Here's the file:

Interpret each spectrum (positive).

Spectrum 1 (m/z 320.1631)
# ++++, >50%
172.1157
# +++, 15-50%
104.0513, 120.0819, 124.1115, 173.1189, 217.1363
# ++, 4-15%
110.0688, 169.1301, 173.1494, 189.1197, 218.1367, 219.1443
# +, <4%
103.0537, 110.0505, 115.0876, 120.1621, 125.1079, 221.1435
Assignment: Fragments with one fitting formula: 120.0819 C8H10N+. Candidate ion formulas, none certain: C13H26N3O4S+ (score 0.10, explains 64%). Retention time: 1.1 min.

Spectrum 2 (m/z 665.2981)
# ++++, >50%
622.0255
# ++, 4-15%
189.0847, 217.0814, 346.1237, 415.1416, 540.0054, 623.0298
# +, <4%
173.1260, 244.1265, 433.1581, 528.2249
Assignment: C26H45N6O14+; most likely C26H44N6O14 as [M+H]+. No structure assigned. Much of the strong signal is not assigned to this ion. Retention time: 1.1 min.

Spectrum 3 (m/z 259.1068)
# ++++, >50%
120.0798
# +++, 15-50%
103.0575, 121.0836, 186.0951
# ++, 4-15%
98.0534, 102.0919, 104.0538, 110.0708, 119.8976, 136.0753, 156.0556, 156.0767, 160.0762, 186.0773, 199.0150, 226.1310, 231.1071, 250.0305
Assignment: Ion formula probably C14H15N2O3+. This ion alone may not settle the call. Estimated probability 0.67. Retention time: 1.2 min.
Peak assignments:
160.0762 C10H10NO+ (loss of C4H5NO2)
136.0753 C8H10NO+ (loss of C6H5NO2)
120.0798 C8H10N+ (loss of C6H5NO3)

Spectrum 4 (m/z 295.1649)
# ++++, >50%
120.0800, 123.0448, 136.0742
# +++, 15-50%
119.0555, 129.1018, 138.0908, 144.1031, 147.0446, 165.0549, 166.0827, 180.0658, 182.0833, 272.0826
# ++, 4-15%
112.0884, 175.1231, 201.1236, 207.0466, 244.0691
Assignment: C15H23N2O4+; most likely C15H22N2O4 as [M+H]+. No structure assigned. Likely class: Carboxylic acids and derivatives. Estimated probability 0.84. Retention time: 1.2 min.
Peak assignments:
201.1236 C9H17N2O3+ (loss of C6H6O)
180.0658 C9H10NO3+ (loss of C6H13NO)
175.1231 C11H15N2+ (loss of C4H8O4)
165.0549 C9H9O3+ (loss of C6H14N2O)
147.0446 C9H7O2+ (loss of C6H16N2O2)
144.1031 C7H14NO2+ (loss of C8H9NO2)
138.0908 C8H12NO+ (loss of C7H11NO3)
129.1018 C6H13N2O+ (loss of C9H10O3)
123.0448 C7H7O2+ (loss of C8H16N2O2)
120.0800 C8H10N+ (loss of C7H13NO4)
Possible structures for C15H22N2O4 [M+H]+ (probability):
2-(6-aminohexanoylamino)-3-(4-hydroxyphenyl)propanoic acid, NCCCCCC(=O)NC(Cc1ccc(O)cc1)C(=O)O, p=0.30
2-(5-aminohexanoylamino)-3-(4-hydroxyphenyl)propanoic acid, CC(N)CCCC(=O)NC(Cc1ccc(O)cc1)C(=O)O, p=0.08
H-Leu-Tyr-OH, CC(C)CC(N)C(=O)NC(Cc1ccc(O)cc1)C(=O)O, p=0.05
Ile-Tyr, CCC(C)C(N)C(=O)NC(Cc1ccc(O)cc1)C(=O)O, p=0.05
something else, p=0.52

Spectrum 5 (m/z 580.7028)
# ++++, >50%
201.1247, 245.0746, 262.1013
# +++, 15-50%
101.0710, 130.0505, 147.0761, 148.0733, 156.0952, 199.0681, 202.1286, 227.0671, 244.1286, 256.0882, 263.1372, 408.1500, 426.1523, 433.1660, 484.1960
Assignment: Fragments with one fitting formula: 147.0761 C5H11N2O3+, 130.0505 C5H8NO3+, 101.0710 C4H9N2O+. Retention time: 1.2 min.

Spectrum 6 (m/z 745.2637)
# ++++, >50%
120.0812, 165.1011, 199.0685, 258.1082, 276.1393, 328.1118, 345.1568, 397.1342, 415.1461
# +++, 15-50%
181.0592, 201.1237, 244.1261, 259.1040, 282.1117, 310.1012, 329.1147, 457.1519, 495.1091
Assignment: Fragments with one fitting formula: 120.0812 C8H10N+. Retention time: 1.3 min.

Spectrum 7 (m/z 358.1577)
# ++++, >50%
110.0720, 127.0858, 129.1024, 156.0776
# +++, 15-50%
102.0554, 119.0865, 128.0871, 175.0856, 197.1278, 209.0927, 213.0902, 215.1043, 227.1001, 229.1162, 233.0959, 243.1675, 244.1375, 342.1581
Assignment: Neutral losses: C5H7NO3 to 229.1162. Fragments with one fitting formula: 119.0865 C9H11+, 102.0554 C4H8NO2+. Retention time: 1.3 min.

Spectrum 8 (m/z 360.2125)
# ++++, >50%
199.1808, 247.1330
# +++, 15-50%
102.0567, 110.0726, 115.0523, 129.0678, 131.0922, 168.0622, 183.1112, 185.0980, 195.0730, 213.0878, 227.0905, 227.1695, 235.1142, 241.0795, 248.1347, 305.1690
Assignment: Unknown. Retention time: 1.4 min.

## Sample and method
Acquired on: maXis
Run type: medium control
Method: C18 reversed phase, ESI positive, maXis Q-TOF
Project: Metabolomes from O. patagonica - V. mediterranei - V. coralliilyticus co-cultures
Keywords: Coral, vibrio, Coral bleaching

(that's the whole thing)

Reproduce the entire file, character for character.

Interpret each spectrum (positive).

Spectrum 1 (m/z 320.1631)
# ++++, >50%
172.1157
# +++, 15-50%
104.0513, 120.0819, 124.1115, 173.1189, 217.1363
# ++, 4-15%
110.0688, 169.1301, 173.1494, 189.1197, 218.1367, 219.1443
# +, <4%
103.0537, 110.0505, 115.0876, 120.1621, 125.1079, 221.1435
Assignment: Fragments with one fitting formula: 120.0819 C8H10N+. Candidate ion formulas, none certain: C13H26N3O4S+ (score 0.10, explains 64%). Retention time: 1.1 min.

Spectrum 2 (m/z 665.2981)
# ++++, >50%
622.0255
# ++, 4-15%
189.0847, 217.0814, 346.1237, 415.1416, 540.0054, 623.0298
# +, <4%
173.1260, 244.1265, 433.1581, 528.2249
Assignment: C26H45N6O14+; most likely C26H44N6O14 as [M+H]+. No structure assigned. Much of the strong signal is not assigned to this ion. Retention time: 1.1 min.

Spectrum 3 (m/z 259.1068)
# ++++, >50%
120.0798
# +++, 15-50%
103.0575, 121.0836, 186.0951
# ++, 4-15%
98.0534, 102.0919, 104.0538, 110.0708, 119.8976, 136.0753, 156.0556, 156.0767, 160.0762, 186.0773, 199.0150, 226.1310, 231.1071, 250.0305
Assignment: Ion formula probably C14H15N2O3+. This ion alone may not settle the call. Estimated probability 0.67. Retention time: 1.2 min.
Peak assignments:
160.0762 C10H10NO+ (loss of C4H5NO2)
136.0753 C8H10NO+ (loss of C6H5NO2)
120.0798 C8H10N+ (loss of C6H5NO3)

Spectrum 4 (m/z 295.1649)
# ++++, >50%
120.0800, 123.0448, 136.0742
# +++, 15-50%
119.0555, 129.1018, 138.0908, 144.1031, 147.0446, 165.0549, 166.0827, 180.0658, 182.0833, 272.0826
# ++, 4-15%
112.0884, 175.1231, 201.1236, 207.0466, 244.0691
Assignment: C15H23N2O4+; most likely C15H22N2O4 as [M+H]+. No structure assigned. Likely class: Carboxylic acids and derivatives. Estimated probability 0.84. Retention time: 1.2 min.
Peak assignments:
201.1236 C9H17N2O3+ (loss of C6H6O)
180.0658 C9H10NO3+ (loss of C6H13NO)
175.1231 C11H15N2+ (loss of C4H8O4)
165.0549 C9H9O3+ (loss of C6H14N2O)
147.0446 C9H7O2+ (loss of C6H16N2O2)
144.1031 C7H14NO2+ (loss of C8H9NO2)
138.0908 C8H12NO+ (loss of C7H11NO3)
129.1018 C6H13N2O+ (loss of C9H10O3)
123.0448 C7H7O2+ (loss of C8H16N2O2)
120.0800 C8H10N+ (loss of C7H13NO4)
Possible structures for C15H22N2O4 [M+H]+ (probability):
2-(6-aminohexanoylamino)-3-(4-hydroxyphenyl)propanoic acid, NCCCCCC(=O)NC(Cc1ccc(O)cc1)C(=O)O, p=0.30
2-(5-aminohexanoylamino)-3-(4-hydroxyphenyl)propanoic acid, CC(N)CCCC(=O)NC(Cc1ccc(O)cc1)C(=O)O, p=0.08
H-Leu-Tyr-OH, CC(C)CC(N)C(=O)NC(Cc1ccc(O)cc1)C(=O)O, p=0.05
Ile-Tyr, CCC(C)C(N)C(=O)NC(Cc1ccc(O)cc1)C(=O)O, p=0.05
something else, p=0.52

Spectrum 5 (m/z 580.7028)
# ++++, >50%
201.1247, 245.0746, 262.1013
# +++, 15-50%
101.0710, 130.0505, 147.0761, 148.0733, 156.0952, 199.0681, 202.1286, 227.0671, 244.1286, 256.0882, 263.1372, 408.1500, 426.1523, 433.1660, 484.1960
Assignment: Fragments with one fitting formula: 147.0761 C5H11N2O3+, 130.0505 C5H8NO3+, 101.0710 C4H9N2O+. Retention time: 1.2 min.

Spectrum 6 (m/z 745.2637)
# ++++, >50%
120.0812, 165.1011, 199.0685, 258.1082, 276.1393, 328.1118, 345.1568, 397.1342, 415.1461
# +++, 15-50%
181.0592, 201.1237, 244.1261, 259.1040, 282.1117, 310.1012, 329.1147, 457.1519, 495.1091
Assignment: Fragments with one fitting formula: 120.0812 C8H10N+. Retention time: 1.3 min.

Spectrum 7 (m/z 358.1577)
# ++++, >50%
110.0720, 127.0858, 129.1024, 156.0776
# +++, 15-50%
102.0554, 119.0865, 128.0871, 175.0856, 197.1278, 209.0927, 213.0902, 215.1043, 227.1001, 229.1162, 233.0959, 243.1675, 244.1375, 342.1581
Assignment: Neutral losses: C5H7NO3 to 229.1162. Fragments with one fitting formula: 119.0865 C9H11+, 102.0554 C4H8NO2+. Retention time: 1.3 min.

Spectrum 8 (m/z 360.2125)
# ++++, >50%
199.1808, 247.1330
# +++, 15-50%
102.0567, 110.0726, 115.0523, 129.0678, 131.0922, 168.0622, 183.1112, 185.0980, 195.0730, 213.0878, 227.0905, 227.1695, 235.1142, 241.0795, 248.1347, 305.1690
Assignment: Unknown. Retention time: 1.4 min.

## Sample and method
Acquired on: maXis
Run type: medium control
Method: C18 reversed phase, ESI positive, maXis Q-TOF
Project: Metabolomes from O. patagonica - V. mediterranei - V. coralliilyticus co-cultures
Keywords: Coral, vibrio, Coral bleaching